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  3editline \- command-line editing library with history
  6.B "char *"
  7.B "readline(prompt)"
  8.B "     char	*prompt;"
 10.B "void"
 11.B "add_history(line)"
 12.B "    char	*line;"
 15.I Editline
 16is a library that provides an line-editing interface with text recall.
 17It is intended to be compatible with the
 18.I readline
 19library provided by the Free Software Foundation, but much smaller.
 20The bulk of this manual page describes the user interface.
 23.I readline
 24routine returns a line of text with the trailing newline removed.
 25The data is returned in a buffer allocated with
 26.IR malloc (3),
 27so the space should be released with
 28.IR free (3)
 29when the calling program is done with it.
 30Before accepting input from the user, the specified
 31.I prompt
 32is displayed on the terminal.
 35.I add_history
 36routine makes a copy of the specified
 37.I line
 38and adds it to the internal history list.
 39.SS "User Interface"
 40A program that uses this library provides a simple emacs-like editing
 41interface to its users.
 42A line may be edited before it is sent to the calling program by typing either
 43control characters or escape sequences.
 44A control character, shown as a caret followed by a letter, is typed by
 45holding down the ``control'' key while the letter is typed.
 46For example, ``^A'' is a control-A.
 47An escape sequence is entered by typing the ``escape'' key followed by one or
 48more characters.
 49The escape key is abbreviated as ``ESC.''
 50Note that unlike control keys, case matters in escape sequences; ``ESC\ F''
 51is not the same as ``ESC\ f''.
 53An editing command may be typed anywhere on the line, not just at the
 55In addition, a return may also be typed anywhere on the line, not just at
 56the end.
 58Most editing commands may be given a repeat count,
 59.IR n ,
 61.I n
 62is a number.
 63To enter a repeat count, type the escape key, the number, and then
 64the command to execute.
 65For example, ``ESC\ 4\ ^f'' moves forward four characters.
 66If a command may be given a repeat count then the text ``[n]'' is given at the
 67end of its description.
 69The following control characters are accepted:
 72.ta \w'ESC DEL  'u
 73^A	Move to the beginning of the line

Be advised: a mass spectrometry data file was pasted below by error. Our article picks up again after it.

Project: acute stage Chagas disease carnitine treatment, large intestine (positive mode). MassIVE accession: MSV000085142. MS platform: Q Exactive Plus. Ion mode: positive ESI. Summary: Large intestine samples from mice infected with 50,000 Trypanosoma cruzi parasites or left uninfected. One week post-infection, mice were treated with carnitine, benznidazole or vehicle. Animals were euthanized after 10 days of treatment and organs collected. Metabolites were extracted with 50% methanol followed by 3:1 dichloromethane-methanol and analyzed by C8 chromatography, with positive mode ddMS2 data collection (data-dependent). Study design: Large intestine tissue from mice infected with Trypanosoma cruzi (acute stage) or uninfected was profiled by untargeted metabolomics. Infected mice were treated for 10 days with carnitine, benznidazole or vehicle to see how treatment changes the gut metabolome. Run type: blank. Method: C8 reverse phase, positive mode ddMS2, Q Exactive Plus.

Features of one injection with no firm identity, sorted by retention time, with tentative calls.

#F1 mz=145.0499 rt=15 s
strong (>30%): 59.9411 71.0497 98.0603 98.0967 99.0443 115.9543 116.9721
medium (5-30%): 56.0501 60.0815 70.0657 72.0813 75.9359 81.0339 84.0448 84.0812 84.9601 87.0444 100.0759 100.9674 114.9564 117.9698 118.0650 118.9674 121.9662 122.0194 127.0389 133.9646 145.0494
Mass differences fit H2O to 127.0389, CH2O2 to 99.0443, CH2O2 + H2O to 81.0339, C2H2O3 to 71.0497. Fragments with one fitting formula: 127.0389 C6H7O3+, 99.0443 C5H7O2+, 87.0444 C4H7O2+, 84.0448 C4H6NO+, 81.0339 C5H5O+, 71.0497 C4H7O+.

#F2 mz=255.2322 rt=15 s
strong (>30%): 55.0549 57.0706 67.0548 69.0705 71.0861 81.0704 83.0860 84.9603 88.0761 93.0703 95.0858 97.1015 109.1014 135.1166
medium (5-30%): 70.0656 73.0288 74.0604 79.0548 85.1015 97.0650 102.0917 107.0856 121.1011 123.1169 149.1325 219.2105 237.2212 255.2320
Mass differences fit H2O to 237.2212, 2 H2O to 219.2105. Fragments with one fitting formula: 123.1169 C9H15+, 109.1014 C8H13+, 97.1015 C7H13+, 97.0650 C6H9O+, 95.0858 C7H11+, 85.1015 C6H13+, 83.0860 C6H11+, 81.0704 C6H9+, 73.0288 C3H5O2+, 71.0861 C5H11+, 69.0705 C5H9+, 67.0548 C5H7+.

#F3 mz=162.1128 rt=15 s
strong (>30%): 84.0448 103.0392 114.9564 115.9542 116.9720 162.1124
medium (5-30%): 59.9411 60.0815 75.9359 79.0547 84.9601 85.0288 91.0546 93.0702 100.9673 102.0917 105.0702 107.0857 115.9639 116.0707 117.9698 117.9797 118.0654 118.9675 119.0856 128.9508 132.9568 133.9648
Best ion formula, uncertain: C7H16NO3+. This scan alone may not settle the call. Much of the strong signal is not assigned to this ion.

74^B	Move left (backwards) [n]
 75^D	Delete character [n]
 76^E	Move to end of line
 77^F	Move right (forwards) [n]
 78^G	Ring the bell
 79^H	Delete character before cursor (backspace key) [n]
 80^I	Complete filename (tab key); see below
 81^J	Done with line (return key)
 82^K	Kill to end of line (or column [n])
 83^L	Redisplay line
 84^M	Done with line (alternate return key)
 85^N	Get next line from history [n]
 86^P	Get previous line from history [n]
 87^R	Search backward (forward if [n]) through history for text;
 88\&	must start line if text begins with an uparrow
 89^T	Transpose characters
 90^V	Insert next character, even if it is an edit command
 91^W	Wipe to the mark
 92^X^X	Exchange current location and mark
 93^Y	Yank back last killed text
 94^[	Start an escape sequence (escape key)
 95^]c	Move forward to next character ``c''
 96^?	Delete character before cursor (delete key) [n]
100The following escape sequences are provided.
103.ta \w'ESC DEL  'u
104ESC\ ^H	Delete previous word (backspace key) [n]
105ESC\ DEL	Delete previous word (delete key) [n]
106ESC\ SP	Set the mark (space key); see ^X^X and ^Y above
107ESC\ \.	Get the last (or [n]'th) word from previous line
108ESC\ \?	Show possible completions; see below
109ESC\ <	Move to start of history
110ESC\ >	Move to end of history
111ESC\ b	Move backward a word [n]
112ESC\ d	Delete word under cursor [n]
113ESC\ f	Move forward a word [n]
114ESC\ l	Make word lowercase [n]
115ESC\ m	Toggle if 8bit chars display normally or with ``M\-'' prefix
116ESC\ u	Make word uppercase [n]
117ESC\ y	Yank back last killed text
118ESC\ v	Show library version
119ESC\ w	Make area up to mark yankable
120ESC\ nn	Set repeat count to the number nn
121ESC\ C	Read from environment variable ``_C_'', where C is
122\&	an uppercase letter
127.I editline
128library has a small macro facility.
129If you type the escape key followed by an uppercase letter,
130.IR C ,
131then the contents of the environment variable
132.I _C_
133are read in as if you had typed them at the keyboard.
134For example, if the variable
135.I _L_
136contains the following:
138^A^Kecho '^V^[[H^V^[[2J'^M
140Then typing ``ESC L'' will move to the beginning of the line, kill the
141entire line, enter the echo command needed to clear the terminal (if your
142terminal is like a VT-100), and send the line back to the shell.
145.I editline
146library also does filename completion.
147Suppose the root directory has the following files in it:
150.ta \w'core   'u
151bin	vmunix
152core	vmunix.old
155If you type ``rm\ /v'' and then the tab key.
156.I Editline
157will then finish off as much of the name as possible by adding ``munix''.
158Because the name is not unique, it will then beep.
159If you type the escape key and a question mark, it will display the
160two choices.
161If you then type a period and a tab, the library will finish off the filename
162for you:
165.RI "rm /v[TAB]" munix .TAB old
168The tab key is shown by ``[TAB]'' and the automatically-entered text
169is shown in italics.
171Cannot handle lines more than 80 columns.
173Simmule R. Turner <!capitol!sysgo!simmy>
174and Rich $alz <>.
175Original manual page by DaviD W. Sanderson <>.